British Columbia’s 150th anniversary came and went without fanfare. The same can’t be said for the extreme weather systems that gained global attention. Record heat and cold, six months apart. Record winds, rains and floods throughout the fall. Even a tornado.
The weather was the province’s newsmaker of 2021.
The Heat Dome
An ominous warning from Environment Canada on June 23.
“A dangerous long duration heat wave will affect B.C. beginning on [June 25] and lasting until [June 29]. The duration of this heat wave is concerning as there is little relief at night with elevated overnight temperatures. This record-breaking heat event will increase the potential for heat-related illnesses.”
The meteorologists did their job. The politicians? Not so much. The NDP government did not warn the public in a province where air conditioned homes are the exception, not the rule.
On June 29, as the death toll mounted, Premier John Horgan admitted his government was focused on the July 1 lifting of pandemic restrictions.
“Fatalities are a part of life,” he shrugged.
The Coroner estimated 526 heat-related deaths — the deadliest natural disaster in Canadian history.
More than 640,000 chickens and turkeys died in the Fraser Valley. Air conditioning failures forced closures at several COVID-19 testing and vaccination clinics.
As the mercury shot up, records fell. Lytton set a new Canadian record of 45 Celsius on June 27. Two days later, it hit 49.6C. The next day, a wildfire decimated the town of 1,200.
From July 21 to Sept. 14, B.C. was under a wildfire state of emergency. More than 1,600 wildfires burned almost 870,000 hectares around the province.
First the wings, then the fangs.
The third year of looper moth infestations turned evergreens on the North Shore mountains a shade of orange. Earlier than the previous two years, because of the drought.
Another Asian murder hornet was found in the Fraser Valley, but farmers breathed a sigh of relief when entomologists found and destroyed four nests just across the line in Whatcom County.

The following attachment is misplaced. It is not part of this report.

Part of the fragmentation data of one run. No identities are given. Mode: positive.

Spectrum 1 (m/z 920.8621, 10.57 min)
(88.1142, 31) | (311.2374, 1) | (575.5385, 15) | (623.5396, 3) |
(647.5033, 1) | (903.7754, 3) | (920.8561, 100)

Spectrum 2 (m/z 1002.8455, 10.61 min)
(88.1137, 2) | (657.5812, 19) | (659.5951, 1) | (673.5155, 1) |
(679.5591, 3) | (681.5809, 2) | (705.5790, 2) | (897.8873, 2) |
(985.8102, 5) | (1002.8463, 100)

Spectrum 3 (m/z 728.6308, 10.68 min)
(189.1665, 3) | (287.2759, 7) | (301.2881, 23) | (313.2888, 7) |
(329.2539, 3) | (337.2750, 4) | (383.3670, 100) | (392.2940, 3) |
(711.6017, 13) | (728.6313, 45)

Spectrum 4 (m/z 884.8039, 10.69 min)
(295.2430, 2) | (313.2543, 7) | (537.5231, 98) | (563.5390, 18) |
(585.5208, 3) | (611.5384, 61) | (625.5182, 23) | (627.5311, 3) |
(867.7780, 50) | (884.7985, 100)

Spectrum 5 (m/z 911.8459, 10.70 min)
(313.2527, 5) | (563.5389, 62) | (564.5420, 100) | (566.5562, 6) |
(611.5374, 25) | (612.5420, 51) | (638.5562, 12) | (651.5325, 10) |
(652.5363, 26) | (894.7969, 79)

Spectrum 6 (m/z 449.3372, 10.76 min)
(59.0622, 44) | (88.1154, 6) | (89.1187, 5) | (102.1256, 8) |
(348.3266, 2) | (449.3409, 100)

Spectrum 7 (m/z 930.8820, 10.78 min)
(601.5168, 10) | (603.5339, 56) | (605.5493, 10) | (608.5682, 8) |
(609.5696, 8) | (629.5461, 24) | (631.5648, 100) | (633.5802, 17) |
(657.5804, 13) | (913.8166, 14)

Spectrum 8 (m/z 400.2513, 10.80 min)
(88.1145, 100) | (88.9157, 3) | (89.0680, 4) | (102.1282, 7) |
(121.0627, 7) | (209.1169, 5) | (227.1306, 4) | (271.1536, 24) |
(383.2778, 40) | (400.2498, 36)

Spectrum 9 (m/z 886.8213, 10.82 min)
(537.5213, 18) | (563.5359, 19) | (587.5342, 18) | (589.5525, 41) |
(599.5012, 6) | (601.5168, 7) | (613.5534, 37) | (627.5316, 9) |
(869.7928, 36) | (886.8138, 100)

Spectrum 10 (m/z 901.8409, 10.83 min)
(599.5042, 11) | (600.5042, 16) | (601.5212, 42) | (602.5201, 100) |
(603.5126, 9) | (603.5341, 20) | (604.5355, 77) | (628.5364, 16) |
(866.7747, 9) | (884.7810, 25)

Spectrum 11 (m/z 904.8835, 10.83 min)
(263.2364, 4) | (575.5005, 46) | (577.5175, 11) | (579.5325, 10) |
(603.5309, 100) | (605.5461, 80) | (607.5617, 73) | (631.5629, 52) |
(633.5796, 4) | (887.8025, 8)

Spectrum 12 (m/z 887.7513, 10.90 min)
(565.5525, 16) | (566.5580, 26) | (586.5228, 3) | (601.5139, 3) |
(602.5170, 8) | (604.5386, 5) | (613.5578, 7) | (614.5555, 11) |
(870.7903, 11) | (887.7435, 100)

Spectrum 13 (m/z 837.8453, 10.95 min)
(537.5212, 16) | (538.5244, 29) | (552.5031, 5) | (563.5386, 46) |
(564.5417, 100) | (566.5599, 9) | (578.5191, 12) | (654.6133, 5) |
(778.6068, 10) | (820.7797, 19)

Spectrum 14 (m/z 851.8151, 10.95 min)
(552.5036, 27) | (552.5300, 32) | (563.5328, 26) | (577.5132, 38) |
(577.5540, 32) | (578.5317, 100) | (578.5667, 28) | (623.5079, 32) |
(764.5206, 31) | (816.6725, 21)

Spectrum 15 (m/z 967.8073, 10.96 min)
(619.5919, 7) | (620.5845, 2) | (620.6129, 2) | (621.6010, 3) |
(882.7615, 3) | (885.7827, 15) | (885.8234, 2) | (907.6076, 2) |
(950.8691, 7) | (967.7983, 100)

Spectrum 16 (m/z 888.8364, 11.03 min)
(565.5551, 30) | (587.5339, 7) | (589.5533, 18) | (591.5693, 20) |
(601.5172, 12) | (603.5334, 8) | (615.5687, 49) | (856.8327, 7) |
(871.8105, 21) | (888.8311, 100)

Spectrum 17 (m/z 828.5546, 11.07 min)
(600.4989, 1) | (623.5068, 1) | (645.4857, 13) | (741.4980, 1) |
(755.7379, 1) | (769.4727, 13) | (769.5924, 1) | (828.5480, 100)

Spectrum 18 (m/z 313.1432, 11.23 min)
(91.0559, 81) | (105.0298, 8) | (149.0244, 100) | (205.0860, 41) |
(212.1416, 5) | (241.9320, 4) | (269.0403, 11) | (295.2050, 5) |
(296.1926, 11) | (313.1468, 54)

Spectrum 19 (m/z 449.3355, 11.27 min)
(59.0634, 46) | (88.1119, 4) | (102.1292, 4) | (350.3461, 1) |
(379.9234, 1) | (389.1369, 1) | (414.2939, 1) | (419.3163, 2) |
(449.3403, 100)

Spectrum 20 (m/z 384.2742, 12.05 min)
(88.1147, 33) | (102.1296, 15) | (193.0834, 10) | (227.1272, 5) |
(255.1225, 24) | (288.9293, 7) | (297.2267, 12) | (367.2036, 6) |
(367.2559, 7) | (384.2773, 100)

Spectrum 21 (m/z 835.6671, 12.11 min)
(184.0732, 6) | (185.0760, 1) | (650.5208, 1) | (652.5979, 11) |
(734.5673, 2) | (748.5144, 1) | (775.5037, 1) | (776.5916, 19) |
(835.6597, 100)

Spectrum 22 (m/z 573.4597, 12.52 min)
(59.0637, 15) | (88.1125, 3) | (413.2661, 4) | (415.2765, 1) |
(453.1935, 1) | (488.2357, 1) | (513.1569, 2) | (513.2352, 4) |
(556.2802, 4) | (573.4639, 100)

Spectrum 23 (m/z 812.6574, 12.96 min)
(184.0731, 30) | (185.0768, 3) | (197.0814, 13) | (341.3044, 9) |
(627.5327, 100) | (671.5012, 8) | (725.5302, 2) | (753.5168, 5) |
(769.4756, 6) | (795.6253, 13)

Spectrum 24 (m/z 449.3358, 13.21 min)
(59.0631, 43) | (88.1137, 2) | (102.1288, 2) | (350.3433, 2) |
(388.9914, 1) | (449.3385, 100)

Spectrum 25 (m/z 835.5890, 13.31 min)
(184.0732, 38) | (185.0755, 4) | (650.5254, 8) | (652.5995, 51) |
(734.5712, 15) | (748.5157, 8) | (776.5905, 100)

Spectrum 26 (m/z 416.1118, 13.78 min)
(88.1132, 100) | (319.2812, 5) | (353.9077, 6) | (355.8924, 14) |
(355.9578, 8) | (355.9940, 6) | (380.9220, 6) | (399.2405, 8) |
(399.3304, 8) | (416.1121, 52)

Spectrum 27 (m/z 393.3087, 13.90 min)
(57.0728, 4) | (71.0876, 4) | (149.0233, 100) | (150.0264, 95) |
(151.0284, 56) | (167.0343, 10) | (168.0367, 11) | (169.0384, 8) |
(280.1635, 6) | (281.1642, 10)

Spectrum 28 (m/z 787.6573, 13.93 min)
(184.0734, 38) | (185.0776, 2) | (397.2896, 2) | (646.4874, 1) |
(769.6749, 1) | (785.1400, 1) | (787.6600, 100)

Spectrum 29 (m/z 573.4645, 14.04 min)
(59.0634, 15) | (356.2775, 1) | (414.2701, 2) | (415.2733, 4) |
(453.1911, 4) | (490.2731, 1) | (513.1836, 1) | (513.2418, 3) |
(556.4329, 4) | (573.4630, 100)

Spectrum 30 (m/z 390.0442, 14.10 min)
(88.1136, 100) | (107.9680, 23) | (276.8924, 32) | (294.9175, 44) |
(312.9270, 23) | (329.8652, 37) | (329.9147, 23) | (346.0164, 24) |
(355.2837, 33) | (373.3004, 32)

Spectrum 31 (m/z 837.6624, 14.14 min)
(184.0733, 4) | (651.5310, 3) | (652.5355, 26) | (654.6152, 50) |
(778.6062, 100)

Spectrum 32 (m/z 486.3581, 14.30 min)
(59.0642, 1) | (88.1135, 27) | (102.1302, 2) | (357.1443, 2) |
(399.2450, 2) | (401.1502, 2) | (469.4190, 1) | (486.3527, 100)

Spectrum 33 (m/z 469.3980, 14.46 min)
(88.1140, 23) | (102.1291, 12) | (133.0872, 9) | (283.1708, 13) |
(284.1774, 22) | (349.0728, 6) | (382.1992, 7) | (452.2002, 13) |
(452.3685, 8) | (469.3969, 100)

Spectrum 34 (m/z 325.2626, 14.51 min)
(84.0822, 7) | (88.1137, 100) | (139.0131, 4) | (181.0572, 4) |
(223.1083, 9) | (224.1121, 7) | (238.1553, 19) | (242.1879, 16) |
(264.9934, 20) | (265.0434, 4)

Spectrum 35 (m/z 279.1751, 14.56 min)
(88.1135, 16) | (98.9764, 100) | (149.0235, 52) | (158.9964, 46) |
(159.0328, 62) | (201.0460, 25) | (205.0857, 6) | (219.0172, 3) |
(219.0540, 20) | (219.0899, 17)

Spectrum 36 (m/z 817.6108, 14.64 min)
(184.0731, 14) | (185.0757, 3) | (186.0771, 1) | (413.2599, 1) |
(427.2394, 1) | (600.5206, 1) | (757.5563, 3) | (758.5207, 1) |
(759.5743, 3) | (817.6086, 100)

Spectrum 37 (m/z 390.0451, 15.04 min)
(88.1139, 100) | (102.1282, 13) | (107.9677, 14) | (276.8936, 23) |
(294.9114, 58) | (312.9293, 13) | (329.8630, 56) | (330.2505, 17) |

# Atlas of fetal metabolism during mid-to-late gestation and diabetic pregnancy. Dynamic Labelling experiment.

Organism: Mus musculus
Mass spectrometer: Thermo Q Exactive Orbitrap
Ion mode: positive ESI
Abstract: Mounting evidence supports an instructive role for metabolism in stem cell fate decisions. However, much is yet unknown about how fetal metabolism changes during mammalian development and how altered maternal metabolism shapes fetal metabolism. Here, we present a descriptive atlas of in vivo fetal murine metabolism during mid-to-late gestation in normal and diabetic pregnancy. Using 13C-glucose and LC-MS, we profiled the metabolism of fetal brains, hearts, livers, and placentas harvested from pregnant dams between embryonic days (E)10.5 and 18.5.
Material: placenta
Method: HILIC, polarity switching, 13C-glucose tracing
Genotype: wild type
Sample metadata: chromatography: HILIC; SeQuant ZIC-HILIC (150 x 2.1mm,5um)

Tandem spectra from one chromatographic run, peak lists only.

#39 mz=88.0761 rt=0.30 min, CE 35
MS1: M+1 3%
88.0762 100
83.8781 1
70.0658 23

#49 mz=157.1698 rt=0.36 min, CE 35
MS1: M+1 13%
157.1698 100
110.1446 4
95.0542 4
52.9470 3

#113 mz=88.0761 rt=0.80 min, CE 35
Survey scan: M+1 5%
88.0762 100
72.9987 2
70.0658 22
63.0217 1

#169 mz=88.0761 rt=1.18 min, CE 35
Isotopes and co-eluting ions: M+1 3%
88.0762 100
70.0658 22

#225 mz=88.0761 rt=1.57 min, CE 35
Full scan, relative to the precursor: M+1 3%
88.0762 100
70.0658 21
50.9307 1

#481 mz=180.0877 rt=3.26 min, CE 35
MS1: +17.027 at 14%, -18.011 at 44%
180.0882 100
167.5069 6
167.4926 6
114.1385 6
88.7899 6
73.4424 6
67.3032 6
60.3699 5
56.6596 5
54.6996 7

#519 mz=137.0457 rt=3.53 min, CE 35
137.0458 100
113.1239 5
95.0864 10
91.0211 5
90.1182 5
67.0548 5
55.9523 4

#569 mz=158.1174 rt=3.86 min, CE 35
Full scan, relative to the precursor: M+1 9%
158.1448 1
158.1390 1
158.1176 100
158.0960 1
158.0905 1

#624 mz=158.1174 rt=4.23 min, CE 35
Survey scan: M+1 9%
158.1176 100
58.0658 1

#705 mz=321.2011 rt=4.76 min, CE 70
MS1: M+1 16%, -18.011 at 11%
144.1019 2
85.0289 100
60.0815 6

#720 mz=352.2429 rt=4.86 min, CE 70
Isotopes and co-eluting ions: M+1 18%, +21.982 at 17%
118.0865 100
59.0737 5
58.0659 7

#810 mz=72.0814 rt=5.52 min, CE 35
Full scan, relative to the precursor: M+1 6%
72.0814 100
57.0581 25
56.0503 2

Meanwhile, coyotes on the prowl in Stanley Park led to dusk-to-dawn closures beginning July 30. There had been 41 reports of coyotes chasing or nipping park visitors, including children. There were also adults who flouted the law and used food to create Instagram moments.
A month later, just in time for a series of Malkin Bowl concerts, further park closures. The Conservation Officer Service sent hunters and trappers in with a goal of culling 35. They killed four by the end of September when the closure was lifted. The headliner of real estate tycoon Ryan Beedie’s invite-only festival? The Killers, of course.
Da bomb cyclone
The remnants of Typhoon Nametheun made their way across the Pacific and brought wind warnings to coastal B.C. on Oct. 20.
A record low pressure reading of 942.5 mb was detected from an offshore buoy Oct. 24. Heavy winds and rain pelted the coast, leading to power outages. It was surfers’ delight in Tofino and other beaches.
Meanwhile, the Canadian Coast Guard’s hands were full with the Vancouver-bound container ship ZIM Kingston, which lost 100 of the “cans” in rough seas off Vancouver Island. Very Vancouver cargo washed ashore, including yoga mats and poker tables. Meanwhile, the crew was evacuated when a fire broke out aboard the vessel off Victoria.
Tornado topples tees and trees
Late afternoon on the first Sunday of November, a waterspout off Vancouver International Airport and a brief tornado warning from Environment Canada.